Improved Fuel Economy Tips – Improve Your Fuel Economy And Calculate How Much You Are Using
With numerous fuel price increases in recent months, and the current cost of fuel in South Africa, knowing how to improve your fuel economy and how to calculate your fuel consumption, would be advantageous to any motorist. We discuss this below.
Fuel Economy Explained
The fuel economy of an automobile relates distance travelled by a vehicle and the amount of fuel consumed. Consumption can be expressed in terms of volume of fuel to travel a distance, or the distance travelled per unit volume of fuel consumed. Since fuel consumption of vehicles is a significant factor in air pollution, and since importation of motor fuel can be a large part of a nation’s foreign trade, many countries impose requirements for fuel economy. Different methods are used to approximate the actual performance of the vehicle. The energy in fuel is required to overcome various losses (wind resistance, tire drag, and others) encountered while propelling the vehicle, and in providing power to vehicle systems such as ignition or air conditioning. Various strategies can be employed to reduce losses at each of the conversions between the chemical energy in the fuel and the kinetic energy of the vehicle. Driver behaviour can affect fuel economy; manoeuvres such as sudden acceleration and heavy braking waste energy.
Improved Fuel Economy Tips – How To Improve Your Fuel Economy
“Did you know that a vehicle can burn up to 30 per cent more fuel if proper maintenance is not performed on a regular schedule? We all know the importance of regular car maintenance, but for many reasons, we just don’t do it often enough.
- Check your tyre pressure at least once a month. Under-inflated tyres burn more fuel. If tyres are 8 pounds under inflated, (not an uncommon condition), rolling resistance of the tyres increases by 5 per cent.
- At the pump, keep the hose in the tank until after the pump shuts off and make sure you allow all the fuel to pour out of the nozzle. As much as a quarter of a cup can pour from the hose. It’s yours, you paid for it.
- When appropriate, use your cruise control. This can save you up to 6 per cent in fuel consumption on the highway.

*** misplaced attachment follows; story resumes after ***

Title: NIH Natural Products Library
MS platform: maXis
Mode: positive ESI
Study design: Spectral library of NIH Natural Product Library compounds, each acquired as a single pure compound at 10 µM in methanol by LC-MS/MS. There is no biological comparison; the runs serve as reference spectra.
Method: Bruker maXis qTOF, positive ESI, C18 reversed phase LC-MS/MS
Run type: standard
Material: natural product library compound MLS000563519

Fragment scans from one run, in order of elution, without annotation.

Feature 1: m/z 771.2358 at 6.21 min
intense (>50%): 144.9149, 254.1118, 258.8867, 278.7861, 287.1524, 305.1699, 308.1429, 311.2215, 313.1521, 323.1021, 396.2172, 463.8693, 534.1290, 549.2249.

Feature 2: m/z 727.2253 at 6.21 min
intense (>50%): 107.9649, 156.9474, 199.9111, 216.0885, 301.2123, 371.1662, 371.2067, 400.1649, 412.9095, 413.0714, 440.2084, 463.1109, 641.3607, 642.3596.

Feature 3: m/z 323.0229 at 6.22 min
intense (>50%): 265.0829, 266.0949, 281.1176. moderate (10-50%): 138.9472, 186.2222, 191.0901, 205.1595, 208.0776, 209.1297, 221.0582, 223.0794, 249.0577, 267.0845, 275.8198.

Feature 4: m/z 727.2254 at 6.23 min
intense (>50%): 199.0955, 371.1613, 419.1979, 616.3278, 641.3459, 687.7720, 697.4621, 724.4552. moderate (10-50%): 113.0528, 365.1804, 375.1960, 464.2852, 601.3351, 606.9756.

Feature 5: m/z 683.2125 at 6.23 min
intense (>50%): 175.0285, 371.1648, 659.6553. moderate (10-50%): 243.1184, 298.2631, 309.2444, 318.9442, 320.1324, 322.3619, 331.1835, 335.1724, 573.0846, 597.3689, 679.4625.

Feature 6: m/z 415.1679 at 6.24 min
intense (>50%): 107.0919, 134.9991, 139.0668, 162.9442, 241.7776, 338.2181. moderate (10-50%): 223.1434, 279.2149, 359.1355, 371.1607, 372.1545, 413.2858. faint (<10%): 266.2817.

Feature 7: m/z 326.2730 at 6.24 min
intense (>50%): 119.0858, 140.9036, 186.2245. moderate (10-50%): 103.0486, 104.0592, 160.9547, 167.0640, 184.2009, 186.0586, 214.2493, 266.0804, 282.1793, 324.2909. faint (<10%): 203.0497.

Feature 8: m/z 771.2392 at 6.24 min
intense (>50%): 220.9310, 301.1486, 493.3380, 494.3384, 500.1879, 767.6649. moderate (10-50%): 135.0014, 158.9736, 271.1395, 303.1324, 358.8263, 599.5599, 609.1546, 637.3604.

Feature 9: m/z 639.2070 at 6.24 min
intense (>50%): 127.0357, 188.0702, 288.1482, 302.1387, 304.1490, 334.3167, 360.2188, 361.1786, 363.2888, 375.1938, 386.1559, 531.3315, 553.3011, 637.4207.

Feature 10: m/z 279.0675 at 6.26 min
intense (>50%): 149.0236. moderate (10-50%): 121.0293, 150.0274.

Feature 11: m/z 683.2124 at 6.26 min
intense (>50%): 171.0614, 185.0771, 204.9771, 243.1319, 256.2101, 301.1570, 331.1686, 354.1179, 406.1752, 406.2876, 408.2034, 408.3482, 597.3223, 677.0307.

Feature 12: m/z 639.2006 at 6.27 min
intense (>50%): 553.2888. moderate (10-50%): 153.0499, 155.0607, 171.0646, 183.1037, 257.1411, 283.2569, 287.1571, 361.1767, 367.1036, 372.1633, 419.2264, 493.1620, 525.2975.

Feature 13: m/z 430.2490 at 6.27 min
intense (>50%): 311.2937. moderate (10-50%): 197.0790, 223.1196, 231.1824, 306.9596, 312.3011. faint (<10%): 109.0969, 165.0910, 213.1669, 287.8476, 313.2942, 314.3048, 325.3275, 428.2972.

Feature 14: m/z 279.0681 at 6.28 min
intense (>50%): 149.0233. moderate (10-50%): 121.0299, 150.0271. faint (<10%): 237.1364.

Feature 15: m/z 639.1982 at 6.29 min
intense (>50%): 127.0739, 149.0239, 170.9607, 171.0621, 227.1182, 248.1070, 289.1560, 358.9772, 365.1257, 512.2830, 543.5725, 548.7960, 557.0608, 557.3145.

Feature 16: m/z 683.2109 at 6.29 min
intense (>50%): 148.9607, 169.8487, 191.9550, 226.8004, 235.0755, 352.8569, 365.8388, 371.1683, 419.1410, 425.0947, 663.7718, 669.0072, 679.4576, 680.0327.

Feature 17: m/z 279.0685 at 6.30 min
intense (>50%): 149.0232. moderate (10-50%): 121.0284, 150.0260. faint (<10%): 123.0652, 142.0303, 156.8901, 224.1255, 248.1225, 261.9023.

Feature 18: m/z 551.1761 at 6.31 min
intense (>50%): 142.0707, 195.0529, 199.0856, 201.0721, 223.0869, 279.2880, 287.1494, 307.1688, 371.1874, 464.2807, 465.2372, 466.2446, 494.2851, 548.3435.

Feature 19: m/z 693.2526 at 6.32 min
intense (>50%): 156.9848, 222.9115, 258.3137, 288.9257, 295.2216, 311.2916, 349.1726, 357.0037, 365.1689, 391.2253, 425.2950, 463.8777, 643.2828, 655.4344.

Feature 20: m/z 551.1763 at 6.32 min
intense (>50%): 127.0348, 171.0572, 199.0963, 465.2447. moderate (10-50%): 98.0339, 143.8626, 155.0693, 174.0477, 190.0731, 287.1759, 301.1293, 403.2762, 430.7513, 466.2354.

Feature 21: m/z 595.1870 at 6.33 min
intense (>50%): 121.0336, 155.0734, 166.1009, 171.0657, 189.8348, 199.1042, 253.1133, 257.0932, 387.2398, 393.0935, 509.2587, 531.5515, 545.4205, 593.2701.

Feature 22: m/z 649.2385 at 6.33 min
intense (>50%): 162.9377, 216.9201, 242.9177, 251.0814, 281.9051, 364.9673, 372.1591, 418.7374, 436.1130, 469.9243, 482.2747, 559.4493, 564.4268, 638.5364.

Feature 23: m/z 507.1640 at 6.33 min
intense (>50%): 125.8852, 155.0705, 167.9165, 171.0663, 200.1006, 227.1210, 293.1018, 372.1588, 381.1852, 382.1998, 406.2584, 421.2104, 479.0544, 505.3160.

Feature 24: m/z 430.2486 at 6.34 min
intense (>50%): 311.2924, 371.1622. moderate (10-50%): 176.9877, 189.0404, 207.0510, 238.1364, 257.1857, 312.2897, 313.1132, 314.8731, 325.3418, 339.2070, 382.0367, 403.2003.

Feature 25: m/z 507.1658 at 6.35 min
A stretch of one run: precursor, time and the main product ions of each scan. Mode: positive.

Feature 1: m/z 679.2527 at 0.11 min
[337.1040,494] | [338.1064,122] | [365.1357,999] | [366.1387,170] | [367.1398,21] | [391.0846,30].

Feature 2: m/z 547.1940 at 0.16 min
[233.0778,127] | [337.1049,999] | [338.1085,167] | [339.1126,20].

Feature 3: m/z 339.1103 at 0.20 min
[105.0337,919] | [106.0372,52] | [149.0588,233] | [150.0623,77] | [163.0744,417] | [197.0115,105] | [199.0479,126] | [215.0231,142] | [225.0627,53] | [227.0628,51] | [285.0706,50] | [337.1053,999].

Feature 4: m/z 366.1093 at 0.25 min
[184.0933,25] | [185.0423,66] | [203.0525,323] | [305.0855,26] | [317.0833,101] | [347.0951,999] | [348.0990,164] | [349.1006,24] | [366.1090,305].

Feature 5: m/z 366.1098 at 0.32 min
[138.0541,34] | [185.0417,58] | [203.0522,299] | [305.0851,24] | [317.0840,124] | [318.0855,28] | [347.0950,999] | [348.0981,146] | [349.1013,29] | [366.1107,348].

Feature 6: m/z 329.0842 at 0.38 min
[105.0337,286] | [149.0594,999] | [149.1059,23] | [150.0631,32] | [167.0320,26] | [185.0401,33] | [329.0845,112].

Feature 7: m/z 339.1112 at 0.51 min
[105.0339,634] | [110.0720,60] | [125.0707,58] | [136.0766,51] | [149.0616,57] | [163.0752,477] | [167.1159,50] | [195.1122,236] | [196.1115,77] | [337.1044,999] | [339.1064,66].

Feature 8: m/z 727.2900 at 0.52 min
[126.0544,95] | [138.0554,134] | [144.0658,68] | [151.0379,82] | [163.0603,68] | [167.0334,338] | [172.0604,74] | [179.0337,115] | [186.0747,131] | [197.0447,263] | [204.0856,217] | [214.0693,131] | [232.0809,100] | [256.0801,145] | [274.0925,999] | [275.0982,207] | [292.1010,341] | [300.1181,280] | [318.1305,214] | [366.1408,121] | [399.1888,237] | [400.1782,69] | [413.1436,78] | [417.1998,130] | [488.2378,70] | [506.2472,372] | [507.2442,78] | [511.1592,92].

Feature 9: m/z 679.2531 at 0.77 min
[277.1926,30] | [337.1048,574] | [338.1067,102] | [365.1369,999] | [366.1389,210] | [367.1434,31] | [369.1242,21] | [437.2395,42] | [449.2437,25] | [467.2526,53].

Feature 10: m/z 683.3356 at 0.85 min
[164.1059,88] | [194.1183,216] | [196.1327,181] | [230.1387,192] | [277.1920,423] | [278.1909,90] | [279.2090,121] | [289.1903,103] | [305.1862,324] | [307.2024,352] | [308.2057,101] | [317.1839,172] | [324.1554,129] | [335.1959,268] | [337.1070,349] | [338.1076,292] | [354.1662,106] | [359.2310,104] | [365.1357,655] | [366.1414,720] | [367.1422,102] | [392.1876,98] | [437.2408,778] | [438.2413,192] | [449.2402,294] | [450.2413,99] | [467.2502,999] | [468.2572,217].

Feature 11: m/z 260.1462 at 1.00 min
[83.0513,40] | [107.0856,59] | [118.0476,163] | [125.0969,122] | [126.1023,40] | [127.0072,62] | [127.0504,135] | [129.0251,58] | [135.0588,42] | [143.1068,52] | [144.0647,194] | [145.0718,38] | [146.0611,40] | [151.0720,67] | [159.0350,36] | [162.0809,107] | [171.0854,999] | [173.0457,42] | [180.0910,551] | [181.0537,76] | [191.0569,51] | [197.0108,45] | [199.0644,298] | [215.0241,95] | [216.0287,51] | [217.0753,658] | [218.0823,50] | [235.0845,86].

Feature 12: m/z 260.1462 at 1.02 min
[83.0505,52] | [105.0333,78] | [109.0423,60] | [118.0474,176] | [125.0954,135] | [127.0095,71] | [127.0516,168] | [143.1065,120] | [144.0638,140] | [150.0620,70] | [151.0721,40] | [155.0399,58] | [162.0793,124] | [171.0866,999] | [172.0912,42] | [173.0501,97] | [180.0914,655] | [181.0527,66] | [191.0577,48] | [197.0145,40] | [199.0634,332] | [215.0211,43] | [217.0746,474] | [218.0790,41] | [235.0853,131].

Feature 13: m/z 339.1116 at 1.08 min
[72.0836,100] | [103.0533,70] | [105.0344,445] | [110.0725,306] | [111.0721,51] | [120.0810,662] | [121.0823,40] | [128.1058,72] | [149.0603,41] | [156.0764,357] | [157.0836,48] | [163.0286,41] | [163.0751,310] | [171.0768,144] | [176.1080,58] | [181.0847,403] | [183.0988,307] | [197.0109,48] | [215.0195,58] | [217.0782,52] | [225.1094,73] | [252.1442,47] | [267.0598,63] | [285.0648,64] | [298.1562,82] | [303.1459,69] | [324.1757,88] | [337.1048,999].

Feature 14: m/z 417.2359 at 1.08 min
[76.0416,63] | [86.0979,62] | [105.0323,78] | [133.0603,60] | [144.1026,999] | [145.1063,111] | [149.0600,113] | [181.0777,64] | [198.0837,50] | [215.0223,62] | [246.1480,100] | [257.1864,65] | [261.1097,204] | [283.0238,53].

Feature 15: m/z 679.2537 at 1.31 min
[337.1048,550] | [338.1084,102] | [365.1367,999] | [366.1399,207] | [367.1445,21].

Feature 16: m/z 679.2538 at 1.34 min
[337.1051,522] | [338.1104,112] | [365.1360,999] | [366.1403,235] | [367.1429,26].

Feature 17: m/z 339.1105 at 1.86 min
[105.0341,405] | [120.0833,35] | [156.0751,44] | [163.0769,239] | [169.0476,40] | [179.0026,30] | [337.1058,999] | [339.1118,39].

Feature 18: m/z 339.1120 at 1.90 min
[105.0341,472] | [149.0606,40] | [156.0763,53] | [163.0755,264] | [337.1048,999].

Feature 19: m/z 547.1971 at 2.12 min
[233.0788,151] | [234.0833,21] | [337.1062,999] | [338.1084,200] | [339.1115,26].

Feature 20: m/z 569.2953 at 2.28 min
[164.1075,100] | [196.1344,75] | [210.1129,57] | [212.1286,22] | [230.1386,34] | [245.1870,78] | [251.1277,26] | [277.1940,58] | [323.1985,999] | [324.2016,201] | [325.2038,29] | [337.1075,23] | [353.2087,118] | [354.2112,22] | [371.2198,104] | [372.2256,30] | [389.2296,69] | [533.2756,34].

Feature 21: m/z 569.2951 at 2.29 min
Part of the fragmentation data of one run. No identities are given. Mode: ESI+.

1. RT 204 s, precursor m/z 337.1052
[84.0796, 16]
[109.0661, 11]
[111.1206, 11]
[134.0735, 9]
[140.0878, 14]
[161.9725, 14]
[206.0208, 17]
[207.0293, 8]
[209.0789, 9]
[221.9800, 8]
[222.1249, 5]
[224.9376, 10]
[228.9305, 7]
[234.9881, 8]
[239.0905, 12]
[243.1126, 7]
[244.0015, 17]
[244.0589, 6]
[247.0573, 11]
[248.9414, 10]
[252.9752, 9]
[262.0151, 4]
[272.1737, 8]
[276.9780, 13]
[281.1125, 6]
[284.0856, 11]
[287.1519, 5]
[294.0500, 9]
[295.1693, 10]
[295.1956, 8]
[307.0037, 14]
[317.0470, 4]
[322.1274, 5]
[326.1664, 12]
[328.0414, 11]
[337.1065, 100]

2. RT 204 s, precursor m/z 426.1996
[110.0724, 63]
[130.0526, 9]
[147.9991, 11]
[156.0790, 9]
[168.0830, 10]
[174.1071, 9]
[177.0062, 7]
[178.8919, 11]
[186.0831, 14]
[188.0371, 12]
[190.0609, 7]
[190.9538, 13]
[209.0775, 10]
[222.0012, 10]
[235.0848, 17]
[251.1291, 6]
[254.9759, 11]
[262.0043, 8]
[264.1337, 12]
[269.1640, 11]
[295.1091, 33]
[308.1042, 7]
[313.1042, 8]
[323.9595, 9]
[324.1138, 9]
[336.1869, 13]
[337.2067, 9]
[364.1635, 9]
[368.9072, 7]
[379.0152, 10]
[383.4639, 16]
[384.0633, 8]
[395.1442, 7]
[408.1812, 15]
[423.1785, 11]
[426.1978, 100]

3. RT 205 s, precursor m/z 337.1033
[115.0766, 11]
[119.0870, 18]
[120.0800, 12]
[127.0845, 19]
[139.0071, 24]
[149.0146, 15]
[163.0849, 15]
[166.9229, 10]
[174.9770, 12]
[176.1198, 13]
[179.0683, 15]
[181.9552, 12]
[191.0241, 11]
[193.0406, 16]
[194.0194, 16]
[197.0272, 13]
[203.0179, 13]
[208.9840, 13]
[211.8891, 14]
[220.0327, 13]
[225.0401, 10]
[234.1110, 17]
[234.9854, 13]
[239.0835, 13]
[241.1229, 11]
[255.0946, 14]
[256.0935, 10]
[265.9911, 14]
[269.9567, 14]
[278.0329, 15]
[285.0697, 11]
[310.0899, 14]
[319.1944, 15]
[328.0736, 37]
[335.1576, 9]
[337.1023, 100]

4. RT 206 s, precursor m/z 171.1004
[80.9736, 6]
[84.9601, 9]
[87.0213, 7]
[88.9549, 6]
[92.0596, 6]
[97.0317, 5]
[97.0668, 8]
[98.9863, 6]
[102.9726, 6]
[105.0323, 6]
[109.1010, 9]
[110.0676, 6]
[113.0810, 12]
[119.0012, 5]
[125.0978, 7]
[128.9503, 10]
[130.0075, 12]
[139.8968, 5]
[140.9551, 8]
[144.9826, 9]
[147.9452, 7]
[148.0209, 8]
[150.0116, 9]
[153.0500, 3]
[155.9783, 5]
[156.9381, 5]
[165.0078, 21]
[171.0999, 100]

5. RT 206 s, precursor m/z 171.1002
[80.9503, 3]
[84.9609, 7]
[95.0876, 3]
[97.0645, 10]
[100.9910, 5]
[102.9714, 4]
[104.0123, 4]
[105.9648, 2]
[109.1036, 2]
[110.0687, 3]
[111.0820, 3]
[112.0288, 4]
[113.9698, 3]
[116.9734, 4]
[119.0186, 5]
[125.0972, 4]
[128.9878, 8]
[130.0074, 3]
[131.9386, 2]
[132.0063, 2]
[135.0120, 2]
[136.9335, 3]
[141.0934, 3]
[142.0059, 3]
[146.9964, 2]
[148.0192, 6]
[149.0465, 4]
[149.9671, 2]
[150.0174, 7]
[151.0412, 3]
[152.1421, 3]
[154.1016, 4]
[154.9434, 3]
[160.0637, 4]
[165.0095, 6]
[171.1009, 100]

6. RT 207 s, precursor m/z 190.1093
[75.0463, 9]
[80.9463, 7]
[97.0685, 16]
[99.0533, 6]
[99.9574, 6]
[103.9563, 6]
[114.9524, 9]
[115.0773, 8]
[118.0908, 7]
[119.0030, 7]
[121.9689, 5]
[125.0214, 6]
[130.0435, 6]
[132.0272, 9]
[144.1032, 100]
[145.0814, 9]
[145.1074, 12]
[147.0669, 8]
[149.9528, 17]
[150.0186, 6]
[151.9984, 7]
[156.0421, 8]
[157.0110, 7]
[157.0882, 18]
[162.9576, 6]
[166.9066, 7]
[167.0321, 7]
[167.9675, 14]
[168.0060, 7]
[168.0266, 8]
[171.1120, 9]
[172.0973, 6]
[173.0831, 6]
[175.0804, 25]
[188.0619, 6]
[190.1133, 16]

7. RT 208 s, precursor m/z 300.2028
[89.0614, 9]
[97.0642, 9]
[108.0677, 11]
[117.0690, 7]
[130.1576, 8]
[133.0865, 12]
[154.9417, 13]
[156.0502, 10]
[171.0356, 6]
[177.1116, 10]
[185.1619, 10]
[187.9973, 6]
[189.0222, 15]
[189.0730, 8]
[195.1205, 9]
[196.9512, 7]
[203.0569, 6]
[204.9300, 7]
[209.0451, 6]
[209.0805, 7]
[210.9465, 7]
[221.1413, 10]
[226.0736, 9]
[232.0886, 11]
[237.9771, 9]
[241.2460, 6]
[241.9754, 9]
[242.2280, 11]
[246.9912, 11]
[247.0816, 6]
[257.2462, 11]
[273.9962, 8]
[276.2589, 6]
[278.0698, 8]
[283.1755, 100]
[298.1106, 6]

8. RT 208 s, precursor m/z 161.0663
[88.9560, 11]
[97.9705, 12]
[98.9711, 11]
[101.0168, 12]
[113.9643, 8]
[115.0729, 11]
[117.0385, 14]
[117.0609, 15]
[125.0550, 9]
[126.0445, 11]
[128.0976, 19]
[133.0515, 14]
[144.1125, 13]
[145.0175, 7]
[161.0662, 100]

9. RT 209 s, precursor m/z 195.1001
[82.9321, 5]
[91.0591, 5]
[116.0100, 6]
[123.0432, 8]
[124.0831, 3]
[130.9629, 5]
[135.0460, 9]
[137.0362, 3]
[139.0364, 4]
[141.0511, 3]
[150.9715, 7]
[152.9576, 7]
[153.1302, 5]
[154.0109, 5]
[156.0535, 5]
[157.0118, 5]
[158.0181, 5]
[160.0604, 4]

- Corroded battery cables cause the alternator to work harder, using more gas. Have them cleaned as a matter of course with each engine check-up.
- Don’t let the vehicle idle for more than a minute. Idling consumes half-a-gallon to one gallon of gas per hour and pumps needless CO2 into the atmosphere. The modern engine will consume less fuel turning off and re-starting than idling for extended periods. We are already being faced with no-idle zones. Also, to effectively warm an engine, drive it, don’t rev it. Engines only work hard under load and will warm up much quicker if you simply start the engine, wait for 20 seconds, (this builds the oil pressure,) and drive away.
- Change the air filter at least the set number of times outlined in the owner’s manual, more if you drive in dusty conditions.
- Have a regular engine check-up. Since the advent of computer-controlled fuel injection, there is no such thing as an old fashioned “tune-up” any more. At worst, you may be expected to replace spark plugs, oxygen sensor, the air and fuel filters.
- If your car was built since the mid-1980s, chances are it has an oxygen sensor in its exhaust system. It should be replaced just as you would spark plugs, following the manufacturer’s recommendations. This little device trims the fuel delivery and has a profound effect on fuel economy in the process.
- Driving in the highest gear possible without labouring the engine is a fuel-efficient way of driving. Driving at 60 km/h, a vehicle will use 25 per cent more fuel in third gear than it would in fifth. Travelling at fast rates in low gears can consume up to 45 per cent more fuel than is needed. If you have an onboard trip computer, you probably have an “Instant fuel economy” setting. Watch this gauge and keep the litres per 100 kilometres as low as you can. The manufacturers have turned this into a bit of a game. The new Ford Fusion Hybrid has a leafy graphic display that sprouts leafs each time you reach a fuel economy milestone. I had the opportunity to drive one and each time we pulled into the driveway, my son would ask “How many leaves on the tree, Dad”?
- Think ahead! Drive smoothly. By applying light throttle and avoiding heavy braking, you can reduce both fuel consumption and wear and tear. Research suggests driving techniques can influence fuel efficiency by as much as 30 per cent.